USP Electronic Research Repository

The impact of ebony wood harvesting on Diospyros samoensis (Ebenaceae) on Vangunu Island, Western Solomon Islands

Anisi, Ramokasa and de Souza, Alyse and Brodie, Gilianne D. and Thaman, Randolph R. and Peters, Stefan and Jessop, Laurence and Keppel, Gunnar (2020) The impact of ebony wood harvesting on Diospyros samoensis (Ebenaceae) on Vangunu Island, Western Solomon Islands. Pacific Conservation Biology, TBC . TBC. ISSN 1038-2097

Full text not available from this repository.

Abstract

Ebony wood, the black heartwood of trees in the genus Diospyros, is a high-value commodity of many Pacific Islands. The revenue earned from the sale of ebony carvings is important for many low-income rural communities, resulting in high harvesting pressure and reported declines of ebony-producing species. This study investigates the impact of ebony wood harvesting on species of Diospyros on Vangunu Island, Western Solomon Islands. Diospyros samoensis, locally known as rihe, was the main source of ebony wood, with D. vera occasionally harvested but producing poorer quality wood. For D. samoensis, we investigated the existing ethnobotanical knowledge and harvesting dynamics using questionnaires and surveyed eleven populations using five 15 × 15 m plots. Although D. samoensis was common throughout the study area, trees with harvestable ebony heartwood were considered rare. The sale of ebony carvings contributed substantially to the livelihood of carvers. Harvesting practices cause considerable damage to the stem and appeared to alter population structure, with fewer seedlings found in stands with higher harvesting intensities (r = -0.704, p = 0.008). Therefore, populations of D. samoensis appear to be negatively impacted by current harvesting practices, which should be modified to 1) cause less damage to individual trees and populations and 2) protect larger and older trees to help regeneration. Therefore, the increasing rarity of ebony heartwood in the Pacific may not equate to dangerous declines in Diospyros species and implementing low-impact harvesting practices could help improve the health and long-term persistence of Diospyros populations.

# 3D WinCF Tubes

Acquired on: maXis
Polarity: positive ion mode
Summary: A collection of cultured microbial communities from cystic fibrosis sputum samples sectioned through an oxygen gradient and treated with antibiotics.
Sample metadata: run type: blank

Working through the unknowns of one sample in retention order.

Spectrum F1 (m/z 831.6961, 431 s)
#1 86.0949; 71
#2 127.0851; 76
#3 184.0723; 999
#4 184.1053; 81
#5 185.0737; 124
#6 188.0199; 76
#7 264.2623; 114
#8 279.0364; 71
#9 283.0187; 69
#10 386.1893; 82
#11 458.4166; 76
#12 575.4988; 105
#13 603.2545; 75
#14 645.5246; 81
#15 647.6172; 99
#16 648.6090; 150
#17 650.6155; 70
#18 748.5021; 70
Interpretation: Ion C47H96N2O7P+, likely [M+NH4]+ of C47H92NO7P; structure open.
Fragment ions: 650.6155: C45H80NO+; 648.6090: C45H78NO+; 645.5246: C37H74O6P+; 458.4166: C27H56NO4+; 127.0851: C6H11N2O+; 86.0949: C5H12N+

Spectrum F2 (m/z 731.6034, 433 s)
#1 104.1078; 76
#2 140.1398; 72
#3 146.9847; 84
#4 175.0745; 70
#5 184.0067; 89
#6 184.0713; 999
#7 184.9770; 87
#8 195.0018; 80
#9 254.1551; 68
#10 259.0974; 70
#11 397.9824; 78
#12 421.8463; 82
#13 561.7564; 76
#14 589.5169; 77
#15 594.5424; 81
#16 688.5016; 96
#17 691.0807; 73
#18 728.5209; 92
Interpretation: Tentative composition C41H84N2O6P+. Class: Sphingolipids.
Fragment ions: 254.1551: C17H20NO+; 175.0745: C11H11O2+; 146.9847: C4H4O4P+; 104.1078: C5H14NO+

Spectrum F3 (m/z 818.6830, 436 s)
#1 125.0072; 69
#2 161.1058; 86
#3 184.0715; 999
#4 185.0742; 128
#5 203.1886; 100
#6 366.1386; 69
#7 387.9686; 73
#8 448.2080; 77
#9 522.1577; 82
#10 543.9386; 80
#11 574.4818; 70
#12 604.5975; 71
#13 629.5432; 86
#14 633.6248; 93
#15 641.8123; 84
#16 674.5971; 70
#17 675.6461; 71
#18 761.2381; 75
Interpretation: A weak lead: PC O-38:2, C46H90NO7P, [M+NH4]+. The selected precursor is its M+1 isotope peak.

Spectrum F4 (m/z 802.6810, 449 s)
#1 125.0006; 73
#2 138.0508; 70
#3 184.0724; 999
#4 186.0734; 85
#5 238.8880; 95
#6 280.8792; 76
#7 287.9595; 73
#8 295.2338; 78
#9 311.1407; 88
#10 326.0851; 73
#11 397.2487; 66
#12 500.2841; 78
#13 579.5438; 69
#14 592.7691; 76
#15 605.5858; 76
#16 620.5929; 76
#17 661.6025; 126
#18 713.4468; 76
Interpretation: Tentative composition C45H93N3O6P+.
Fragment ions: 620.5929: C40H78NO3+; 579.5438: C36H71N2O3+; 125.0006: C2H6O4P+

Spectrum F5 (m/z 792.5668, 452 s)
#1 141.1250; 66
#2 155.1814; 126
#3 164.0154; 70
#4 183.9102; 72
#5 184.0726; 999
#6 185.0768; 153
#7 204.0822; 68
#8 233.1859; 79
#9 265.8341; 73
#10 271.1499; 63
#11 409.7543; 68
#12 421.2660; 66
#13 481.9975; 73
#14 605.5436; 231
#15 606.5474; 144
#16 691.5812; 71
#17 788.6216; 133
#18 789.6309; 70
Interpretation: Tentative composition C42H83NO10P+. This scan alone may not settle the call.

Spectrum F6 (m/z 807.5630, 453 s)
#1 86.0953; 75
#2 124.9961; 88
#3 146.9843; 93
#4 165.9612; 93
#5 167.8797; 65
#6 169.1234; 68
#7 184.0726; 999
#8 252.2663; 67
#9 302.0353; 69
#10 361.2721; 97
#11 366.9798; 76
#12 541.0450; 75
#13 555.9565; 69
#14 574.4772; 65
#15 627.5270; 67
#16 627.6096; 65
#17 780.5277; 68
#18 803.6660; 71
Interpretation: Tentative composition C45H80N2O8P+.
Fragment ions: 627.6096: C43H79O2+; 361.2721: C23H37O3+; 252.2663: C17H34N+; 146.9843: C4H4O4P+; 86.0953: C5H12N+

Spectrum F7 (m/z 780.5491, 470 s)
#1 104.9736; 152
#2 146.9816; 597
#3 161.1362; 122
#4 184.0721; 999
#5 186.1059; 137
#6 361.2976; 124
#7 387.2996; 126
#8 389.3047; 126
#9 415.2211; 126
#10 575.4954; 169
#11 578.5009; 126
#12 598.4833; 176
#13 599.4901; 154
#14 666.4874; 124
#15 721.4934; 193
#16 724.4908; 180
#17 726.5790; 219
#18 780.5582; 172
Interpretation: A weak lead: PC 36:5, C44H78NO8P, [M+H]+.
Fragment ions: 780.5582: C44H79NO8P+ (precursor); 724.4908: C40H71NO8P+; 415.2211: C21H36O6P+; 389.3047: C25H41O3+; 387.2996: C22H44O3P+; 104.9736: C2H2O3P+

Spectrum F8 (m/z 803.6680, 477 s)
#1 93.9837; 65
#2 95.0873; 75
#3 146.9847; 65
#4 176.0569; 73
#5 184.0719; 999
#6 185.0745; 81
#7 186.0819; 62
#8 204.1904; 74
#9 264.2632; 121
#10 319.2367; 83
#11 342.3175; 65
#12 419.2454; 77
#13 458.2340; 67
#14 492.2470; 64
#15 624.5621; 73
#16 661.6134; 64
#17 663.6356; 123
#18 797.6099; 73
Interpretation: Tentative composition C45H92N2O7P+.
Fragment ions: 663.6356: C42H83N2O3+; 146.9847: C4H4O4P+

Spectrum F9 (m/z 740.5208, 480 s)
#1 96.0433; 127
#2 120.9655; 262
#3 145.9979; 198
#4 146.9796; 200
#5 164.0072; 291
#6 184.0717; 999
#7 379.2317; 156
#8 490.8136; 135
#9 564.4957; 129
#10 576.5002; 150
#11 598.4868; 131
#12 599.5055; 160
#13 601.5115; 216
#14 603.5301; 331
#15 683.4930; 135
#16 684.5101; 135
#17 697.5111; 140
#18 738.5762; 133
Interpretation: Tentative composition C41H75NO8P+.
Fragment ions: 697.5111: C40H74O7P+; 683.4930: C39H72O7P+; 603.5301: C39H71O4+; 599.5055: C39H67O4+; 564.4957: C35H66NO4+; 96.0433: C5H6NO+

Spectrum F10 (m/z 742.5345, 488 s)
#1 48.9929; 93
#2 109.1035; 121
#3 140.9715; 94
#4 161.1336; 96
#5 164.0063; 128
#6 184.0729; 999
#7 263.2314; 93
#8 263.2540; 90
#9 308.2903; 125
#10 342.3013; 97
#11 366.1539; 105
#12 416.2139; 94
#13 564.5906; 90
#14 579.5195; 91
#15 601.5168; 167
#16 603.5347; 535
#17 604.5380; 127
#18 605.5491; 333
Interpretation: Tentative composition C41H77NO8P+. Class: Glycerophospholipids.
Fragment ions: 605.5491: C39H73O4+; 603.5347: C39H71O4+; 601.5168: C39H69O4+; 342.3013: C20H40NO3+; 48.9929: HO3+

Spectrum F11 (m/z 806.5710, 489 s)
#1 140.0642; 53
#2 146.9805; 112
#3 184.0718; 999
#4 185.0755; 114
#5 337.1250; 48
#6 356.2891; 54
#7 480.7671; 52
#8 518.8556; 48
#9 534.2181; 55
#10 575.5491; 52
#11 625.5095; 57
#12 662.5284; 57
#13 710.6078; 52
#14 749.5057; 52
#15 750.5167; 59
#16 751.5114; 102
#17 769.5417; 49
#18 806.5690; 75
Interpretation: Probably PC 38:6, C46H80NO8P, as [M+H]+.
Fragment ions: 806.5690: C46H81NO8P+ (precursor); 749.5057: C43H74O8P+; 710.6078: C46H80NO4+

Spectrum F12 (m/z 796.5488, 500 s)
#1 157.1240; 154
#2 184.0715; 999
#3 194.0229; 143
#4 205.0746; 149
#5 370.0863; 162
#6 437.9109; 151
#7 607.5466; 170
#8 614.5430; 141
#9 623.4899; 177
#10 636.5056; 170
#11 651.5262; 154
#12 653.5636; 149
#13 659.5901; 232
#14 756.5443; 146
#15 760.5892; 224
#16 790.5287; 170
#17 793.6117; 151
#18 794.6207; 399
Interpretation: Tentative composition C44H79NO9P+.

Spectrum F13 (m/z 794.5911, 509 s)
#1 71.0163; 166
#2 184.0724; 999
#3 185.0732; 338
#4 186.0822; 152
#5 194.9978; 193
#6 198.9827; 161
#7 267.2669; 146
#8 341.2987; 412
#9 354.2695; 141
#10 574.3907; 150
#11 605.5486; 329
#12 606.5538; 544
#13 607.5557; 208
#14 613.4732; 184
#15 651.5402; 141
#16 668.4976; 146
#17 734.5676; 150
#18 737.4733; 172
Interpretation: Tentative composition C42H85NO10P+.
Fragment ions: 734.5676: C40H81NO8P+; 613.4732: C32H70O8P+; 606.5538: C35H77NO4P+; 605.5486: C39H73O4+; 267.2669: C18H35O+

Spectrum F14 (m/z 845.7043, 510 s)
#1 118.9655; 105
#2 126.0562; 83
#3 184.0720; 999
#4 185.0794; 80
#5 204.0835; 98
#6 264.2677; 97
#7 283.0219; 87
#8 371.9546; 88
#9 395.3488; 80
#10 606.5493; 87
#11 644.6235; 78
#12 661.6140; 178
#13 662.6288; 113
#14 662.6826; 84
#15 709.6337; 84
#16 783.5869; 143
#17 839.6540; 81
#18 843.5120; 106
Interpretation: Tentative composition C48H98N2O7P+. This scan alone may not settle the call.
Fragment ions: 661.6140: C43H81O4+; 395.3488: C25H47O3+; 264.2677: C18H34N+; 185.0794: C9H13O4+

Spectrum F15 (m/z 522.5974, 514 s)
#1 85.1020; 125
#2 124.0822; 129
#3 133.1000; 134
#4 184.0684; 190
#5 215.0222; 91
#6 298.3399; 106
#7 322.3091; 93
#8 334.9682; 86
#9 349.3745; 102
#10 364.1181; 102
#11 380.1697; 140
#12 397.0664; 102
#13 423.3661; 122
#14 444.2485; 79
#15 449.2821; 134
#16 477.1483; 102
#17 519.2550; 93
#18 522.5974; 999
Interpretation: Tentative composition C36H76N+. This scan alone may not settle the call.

Item Type: Journal Article
Subjects: G Geography. Anthropology. Recreation > GE Environmental Sciences
Q Science > QK Botany
Q Science > QL Zoology
Divisions: Faculty of Science, Technology and Environment (FSTE) > School of Geography, Earth Science and Environment
Faculty of Science, Technology and Environment (FSTE) > Institute of Applied Science
Depositing User: Gilianne Brodie
Date Deposited: 03 Sep 2020 15:25
Last Modified: 03 Sep 2020 15:25
URI: http://repository.usp.ac.fj/id/eprint/11771
UNSPECIFIED

Actions (login required)

View Item